The small town of Ipswich, Saint Elizabeth parish in the county of Cornwall is situated at 18° 11' 60" N 77° 49' 60" W. It is approximately 21 miles south east from Montego Bay.
Population:- No current population figures available. The latest known figures date from the 1970’s & show 1,170 inhabitants. This is likely to have decreased significantly since then.
How to get there:-
By road: From Black River take A2 north, then B6 north. From Montego Bay take B8, then B6 south. Ipswich is on a barely navigable road to the east of the B6.
Rail services were discontinued in 1992.
Nearest airports are Sangster International, Montego Bay & Norman Manley International, Kingston.
Time Zone: Eastern Standard Time (GMT -5 hrs). No daylight saving time in summer.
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The commonly held belief (and the one that is given by both the Jamaica Information Service & the website About Jamaica) is that this Ipswich was named after his place of birth by the English Baptist Missionary the Rev. John Hutchins, when he was establishing a church here around 1836. Although there is no available evidence that Hutchins was from Ipswich, his wife Mary Ann was the daughter of the Rev. Thomas Middleditch who definitely did have connections with Ipswich, Suffolk. After her death in 1838, her father wrote a book “The Youthful Female Missionary. A Memoir of Mary Ann Hutchins, wife of the Rev.John Hutchins, Baptist Missionary, Savanna-la-mar, Jamaica, and daughter of the Rev. T Middleditch of Ipswich”. This was published in 1840. Even so, there is no written record of the Hutchins’ being in Ipswich, St. Elizabeth & there is no record of a Baptist church there. And although her father is known to have been a minister in Ipswich, Suffolk in 1841 (after Mary Ann’s death) there is no reason to think that she ever lived there or had any connection with the town.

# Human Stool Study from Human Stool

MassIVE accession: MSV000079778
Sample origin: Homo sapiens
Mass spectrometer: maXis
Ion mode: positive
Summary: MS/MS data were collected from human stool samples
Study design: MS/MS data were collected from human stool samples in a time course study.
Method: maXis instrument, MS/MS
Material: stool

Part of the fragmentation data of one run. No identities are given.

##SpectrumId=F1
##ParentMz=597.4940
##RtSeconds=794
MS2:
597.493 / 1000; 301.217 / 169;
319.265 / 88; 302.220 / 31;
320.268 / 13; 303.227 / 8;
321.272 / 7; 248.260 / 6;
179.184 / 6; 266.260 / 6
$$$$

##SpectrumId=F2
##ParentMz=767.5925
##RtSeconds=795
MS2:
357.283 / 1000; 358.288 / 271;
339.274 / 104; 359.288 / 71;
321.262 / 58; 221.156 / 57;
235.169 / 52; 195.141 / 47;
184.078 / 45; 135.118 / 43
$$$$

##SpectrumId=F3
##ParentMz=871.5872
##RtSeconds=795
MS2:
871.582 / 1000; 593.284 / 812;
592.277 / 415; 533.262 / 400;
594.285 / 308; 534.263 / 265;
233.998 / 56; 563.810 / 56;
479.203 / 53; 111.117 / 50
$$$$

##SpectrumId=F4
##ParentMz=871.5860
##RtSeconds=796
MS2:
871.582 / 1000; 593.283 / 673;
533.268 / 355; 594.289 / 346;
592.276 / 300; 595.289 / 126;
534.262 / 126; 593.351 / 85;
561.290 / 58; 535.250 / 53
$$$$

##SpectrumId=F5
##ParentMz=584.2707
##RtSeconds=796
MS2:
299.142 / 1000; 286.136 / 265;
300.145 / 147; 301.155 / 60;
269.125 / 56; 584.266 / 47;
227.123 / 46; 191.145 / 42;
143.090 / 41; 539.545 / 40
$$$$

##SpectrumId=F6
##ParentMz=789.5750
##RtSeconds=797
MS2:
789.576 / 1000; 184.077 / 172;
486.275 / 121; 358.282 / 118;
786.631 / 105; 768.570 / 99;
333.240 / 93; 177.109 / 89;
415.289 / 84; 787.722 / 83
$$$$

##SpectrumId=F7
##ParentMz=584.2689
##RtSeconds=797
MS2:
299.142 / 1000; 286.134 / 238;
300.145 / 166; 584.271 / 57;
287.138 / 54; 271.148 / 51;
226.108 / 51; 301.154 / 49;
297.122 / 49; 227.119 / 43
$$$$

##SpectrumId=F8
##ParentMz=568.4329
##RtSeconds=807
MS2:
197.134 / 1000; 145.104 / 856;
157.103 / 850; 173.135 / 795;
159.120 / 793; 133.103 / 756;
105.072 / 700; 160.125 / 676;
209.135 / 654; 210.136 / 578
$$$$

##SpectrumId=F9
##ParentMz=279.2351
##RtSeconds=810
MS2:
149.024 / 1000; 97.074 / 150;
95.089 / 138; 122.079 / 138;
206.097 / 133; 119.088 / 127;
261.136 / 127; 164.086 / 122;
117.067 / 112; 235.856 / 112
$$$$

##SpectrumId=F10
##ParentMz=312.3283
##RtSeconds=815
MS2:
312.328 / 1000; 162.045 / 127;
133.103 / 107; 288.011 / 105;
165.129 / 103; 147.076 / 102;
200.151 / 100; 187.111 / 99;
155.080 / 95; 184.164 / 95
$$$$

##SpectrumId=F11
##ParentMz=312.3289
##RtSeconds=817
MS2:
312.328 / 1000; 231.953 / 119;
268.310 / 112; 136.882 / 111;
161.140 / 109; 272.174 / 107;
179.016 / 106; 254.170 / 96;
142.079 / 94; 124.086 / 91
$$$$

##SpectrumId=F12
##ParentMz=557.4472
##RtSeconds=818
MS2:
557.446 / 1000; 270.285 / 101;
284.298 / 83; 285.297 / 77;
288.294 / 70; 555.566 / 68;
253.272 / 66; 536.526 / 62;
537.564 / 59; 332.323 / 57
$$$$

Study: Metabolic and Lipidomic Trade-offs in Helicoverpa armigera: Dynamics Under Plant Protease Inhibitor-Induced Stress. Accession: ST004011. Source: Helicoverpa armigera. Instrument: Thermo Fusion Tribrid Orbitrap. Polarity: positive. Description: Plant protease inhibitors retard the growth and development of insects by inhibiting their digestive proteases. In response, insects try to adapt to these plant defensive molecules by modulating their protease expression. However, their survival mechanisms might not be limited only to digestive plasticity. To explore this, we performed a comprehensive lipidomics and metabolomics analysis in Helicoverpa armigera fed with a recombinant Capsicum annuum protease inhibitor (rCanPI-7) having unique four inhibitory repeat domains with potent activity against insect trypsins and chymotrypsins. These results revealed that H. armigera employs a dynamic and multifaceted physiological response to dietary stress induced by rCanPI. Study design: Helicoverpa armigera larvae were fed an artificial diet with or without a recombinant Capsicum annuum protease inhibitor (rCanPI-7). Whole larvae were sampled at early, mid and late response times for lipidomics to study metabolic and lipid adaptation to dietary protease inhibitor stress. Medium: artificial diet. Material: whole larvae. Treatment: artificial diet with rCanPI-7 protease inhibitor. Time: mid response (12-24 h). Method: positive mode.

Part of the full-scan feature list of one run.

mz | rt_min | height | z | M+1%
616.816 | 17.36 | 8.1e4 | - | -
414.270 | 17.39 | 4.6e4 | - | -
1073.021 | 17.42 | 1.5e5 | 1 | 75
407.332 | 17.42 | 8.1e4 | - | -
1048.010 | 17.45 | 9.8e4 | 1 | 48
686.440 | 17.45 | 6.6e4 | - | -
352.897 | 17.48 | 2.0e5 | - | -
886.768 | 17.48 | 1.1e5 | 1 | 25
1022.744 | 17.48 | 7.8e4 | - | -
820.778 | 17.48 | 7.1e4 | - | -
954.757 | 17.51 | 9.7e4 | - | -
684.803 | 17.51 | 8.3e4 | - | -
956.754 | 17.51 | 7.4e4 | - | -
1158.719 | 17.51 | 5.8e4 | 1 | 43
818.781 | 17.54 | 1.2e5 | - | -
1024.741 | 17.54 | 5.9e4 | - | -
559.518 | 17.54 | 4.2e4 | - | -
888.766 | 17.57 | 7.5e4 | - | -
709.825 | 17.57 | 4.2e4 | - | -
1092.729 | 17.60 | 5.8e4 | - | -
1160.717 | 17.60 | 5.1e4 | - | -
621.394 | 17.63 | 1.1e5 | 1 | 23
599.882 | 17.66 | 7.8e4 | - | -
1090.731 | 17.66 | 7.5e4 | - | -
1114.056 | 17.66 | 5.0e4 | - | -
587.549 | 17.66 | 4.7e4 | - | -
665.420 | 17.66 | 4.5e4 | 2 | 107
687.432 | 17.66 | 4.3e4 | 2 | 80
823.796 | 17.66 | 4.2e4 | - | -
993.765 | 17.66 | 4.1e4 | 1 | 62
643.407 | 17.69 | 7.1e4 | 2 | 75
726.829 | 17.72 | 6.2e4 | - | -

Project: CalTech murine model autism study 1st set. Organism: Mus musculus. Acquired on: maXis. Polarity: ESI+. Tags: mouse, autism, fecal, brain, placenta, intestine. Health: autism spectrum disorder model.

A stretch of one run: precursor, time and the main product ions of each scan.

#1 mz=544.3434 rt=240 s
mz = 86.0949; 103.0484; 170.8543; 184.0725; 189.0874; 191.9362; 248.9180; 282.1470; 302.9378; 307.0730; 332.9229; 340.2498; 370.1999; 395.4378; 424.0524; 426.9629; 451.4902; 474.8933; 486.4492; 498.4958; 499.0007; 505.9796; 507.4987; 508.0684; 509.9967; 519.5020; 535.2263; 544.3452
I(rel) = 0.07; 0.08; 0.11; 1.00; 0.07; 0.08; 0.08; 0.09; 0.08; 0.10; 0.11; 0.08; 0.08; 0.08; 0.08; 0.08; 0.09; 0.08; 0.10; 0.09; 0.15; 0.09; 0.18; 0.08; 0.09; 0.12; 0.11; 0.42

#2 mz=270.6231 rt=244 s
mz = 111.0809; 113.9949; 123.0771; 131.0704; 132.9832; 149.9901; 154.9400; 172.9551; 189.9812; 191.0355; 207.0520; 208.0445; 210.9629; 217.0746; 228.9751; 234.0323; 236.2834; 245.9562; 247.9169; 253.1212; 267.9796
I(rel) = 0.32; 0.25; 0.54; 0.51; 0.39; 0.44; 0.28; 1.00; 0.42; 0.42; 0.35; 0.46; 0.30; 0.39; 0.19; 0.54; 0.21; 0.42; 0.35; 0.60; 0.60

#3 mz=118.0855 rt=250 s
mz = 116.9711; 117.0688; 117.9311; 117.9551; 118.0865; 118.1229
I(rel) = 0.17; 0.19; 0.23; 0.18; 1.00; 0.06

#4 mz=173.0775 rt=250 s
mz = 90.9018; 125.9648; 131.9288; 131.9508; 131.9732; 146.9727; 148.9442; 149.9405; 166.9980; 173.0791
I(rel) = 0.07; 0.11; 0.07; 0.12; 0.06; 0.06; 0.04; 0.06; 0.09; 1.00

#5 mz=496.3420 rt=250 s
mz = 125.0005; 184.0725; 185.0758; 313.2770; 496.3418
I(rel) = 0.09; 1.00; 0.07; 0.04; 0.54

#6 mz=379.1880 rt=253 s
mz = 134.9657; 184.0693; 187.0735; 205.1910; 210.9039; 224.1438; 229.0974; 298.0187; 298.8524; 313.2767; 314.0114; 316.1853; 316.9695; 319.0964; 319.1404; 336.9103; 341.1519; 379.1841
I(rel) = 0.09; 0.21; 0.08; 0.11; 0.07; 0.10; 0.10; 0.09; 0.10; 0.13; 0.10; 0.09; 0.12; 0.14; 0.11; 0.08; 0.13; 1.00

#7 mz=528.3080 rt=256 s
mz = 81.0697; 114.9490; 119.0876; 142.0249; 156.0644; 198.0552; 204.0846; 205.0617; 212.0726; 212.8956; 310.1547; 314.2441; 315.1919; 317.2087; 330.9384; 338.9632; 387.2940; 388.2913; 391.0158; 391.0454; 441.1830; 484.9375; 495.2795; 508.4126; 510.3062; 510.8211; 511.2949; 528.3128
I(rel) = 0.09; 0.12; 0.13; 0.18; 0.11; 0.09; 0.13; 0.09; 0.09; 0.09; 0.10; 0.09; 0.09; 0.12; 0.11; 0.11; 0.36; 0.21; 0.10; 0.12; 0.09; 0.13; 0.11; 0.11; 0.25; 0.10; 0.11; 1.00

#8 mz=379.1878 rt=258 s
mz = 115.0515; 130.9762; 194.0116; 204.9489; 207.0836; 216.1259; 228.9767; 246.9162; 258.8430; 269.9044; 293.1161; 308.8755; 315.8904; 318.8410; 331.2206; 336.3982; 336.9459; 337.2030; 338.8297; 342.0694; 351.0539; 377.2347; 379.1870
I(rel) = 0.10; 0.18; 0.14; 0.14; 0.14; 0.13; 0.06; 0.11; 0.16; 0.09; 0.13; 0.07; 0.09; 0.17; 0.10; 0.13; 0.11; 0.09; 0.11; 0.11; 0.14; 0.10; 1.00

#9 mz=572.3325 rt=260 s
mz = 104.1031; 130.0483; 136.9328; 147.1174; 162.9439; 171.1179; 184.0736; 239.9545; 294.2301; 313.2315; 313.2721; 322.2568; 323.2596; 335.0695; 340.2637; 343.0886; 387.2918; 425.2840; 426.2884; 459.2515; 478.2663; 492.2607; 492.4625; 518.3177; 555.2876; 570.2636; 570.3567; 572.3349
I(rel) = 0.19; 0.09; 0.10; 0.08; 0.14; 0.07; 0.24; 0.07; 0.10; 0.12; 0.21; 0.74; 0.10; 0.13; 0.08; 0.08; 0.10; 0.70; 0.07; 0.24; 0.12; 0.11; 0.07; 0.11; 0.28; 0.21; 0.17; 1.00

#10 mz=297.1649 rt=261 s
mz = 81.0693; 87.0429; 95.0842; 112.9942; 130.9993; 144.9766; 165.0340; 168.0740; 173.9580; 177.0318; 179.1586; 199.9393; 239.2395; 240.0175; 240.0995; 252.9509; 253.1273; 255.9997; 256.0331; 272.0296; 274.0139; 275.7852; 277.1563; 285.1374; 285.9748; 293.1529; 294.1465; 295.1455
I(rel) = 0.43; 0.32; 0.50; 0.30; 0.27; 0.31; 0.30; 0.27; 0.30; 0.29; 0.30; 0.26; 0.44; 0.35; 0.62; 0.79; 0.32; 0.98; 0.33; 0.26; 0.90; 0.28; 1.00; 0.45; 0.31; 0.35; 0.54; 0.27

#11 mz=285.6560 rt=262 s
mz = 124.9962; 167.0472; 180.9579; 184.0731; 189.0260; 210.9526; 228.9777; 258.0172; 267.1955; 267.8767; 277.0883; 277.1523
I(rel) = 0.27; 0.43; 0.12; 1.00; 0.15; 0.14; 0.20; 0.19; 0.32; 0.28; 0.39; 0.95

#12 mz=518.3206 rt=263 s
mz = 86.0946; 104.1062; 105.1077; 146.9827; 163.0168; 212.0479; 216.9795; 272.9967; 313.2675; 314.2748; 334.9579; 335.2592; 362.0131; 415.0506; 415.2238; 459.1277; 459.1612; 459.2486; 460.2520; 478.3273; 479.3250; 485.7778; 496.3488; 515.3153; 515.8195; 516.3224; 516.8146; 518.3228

However, the name Ipswich was definitely being used in 1776 & probably before that. In 1684, 8,000 acres of land in this area had been bought by John Yates & Richard Scott. This land was granted to Scott in compensation for plantations he had lost during the Anglo-Dutch Wars in Surinam. Although there is no record of Richard Scott’s background, it is known that he was married to Bathshua, the daughter John Oxenbridge, who was a minister from Boston, Massachusetts. The plantation was divided up into three estates, two of which were named after early Massachusetts towns (Ipswich & Springfield). The other, the largest, was the YS Estate, named after the initials of Yates & Scott. The YS falls, which are one of Jamaica’s main tourist attractions, are on the Black River, only eight miles from the Ipswich Caves. It would seem, therefore, that the name comes from this source rather than directly from the original Ipswich in Suffolk.
In December 1776, there is the first written record of Ipswich in an “Indenture registered between John Morse and Thomas Smith of London and others on a mortgage of YS, Ipswich and Springfield Plantations in St. Elizabeth, Jamaica”.
Ipswich was devastated during the Great Jamaican Slave Revolt of 1831 & was probably being inhabited by former slaves when the Baptists arrived in the area shortly afterwards.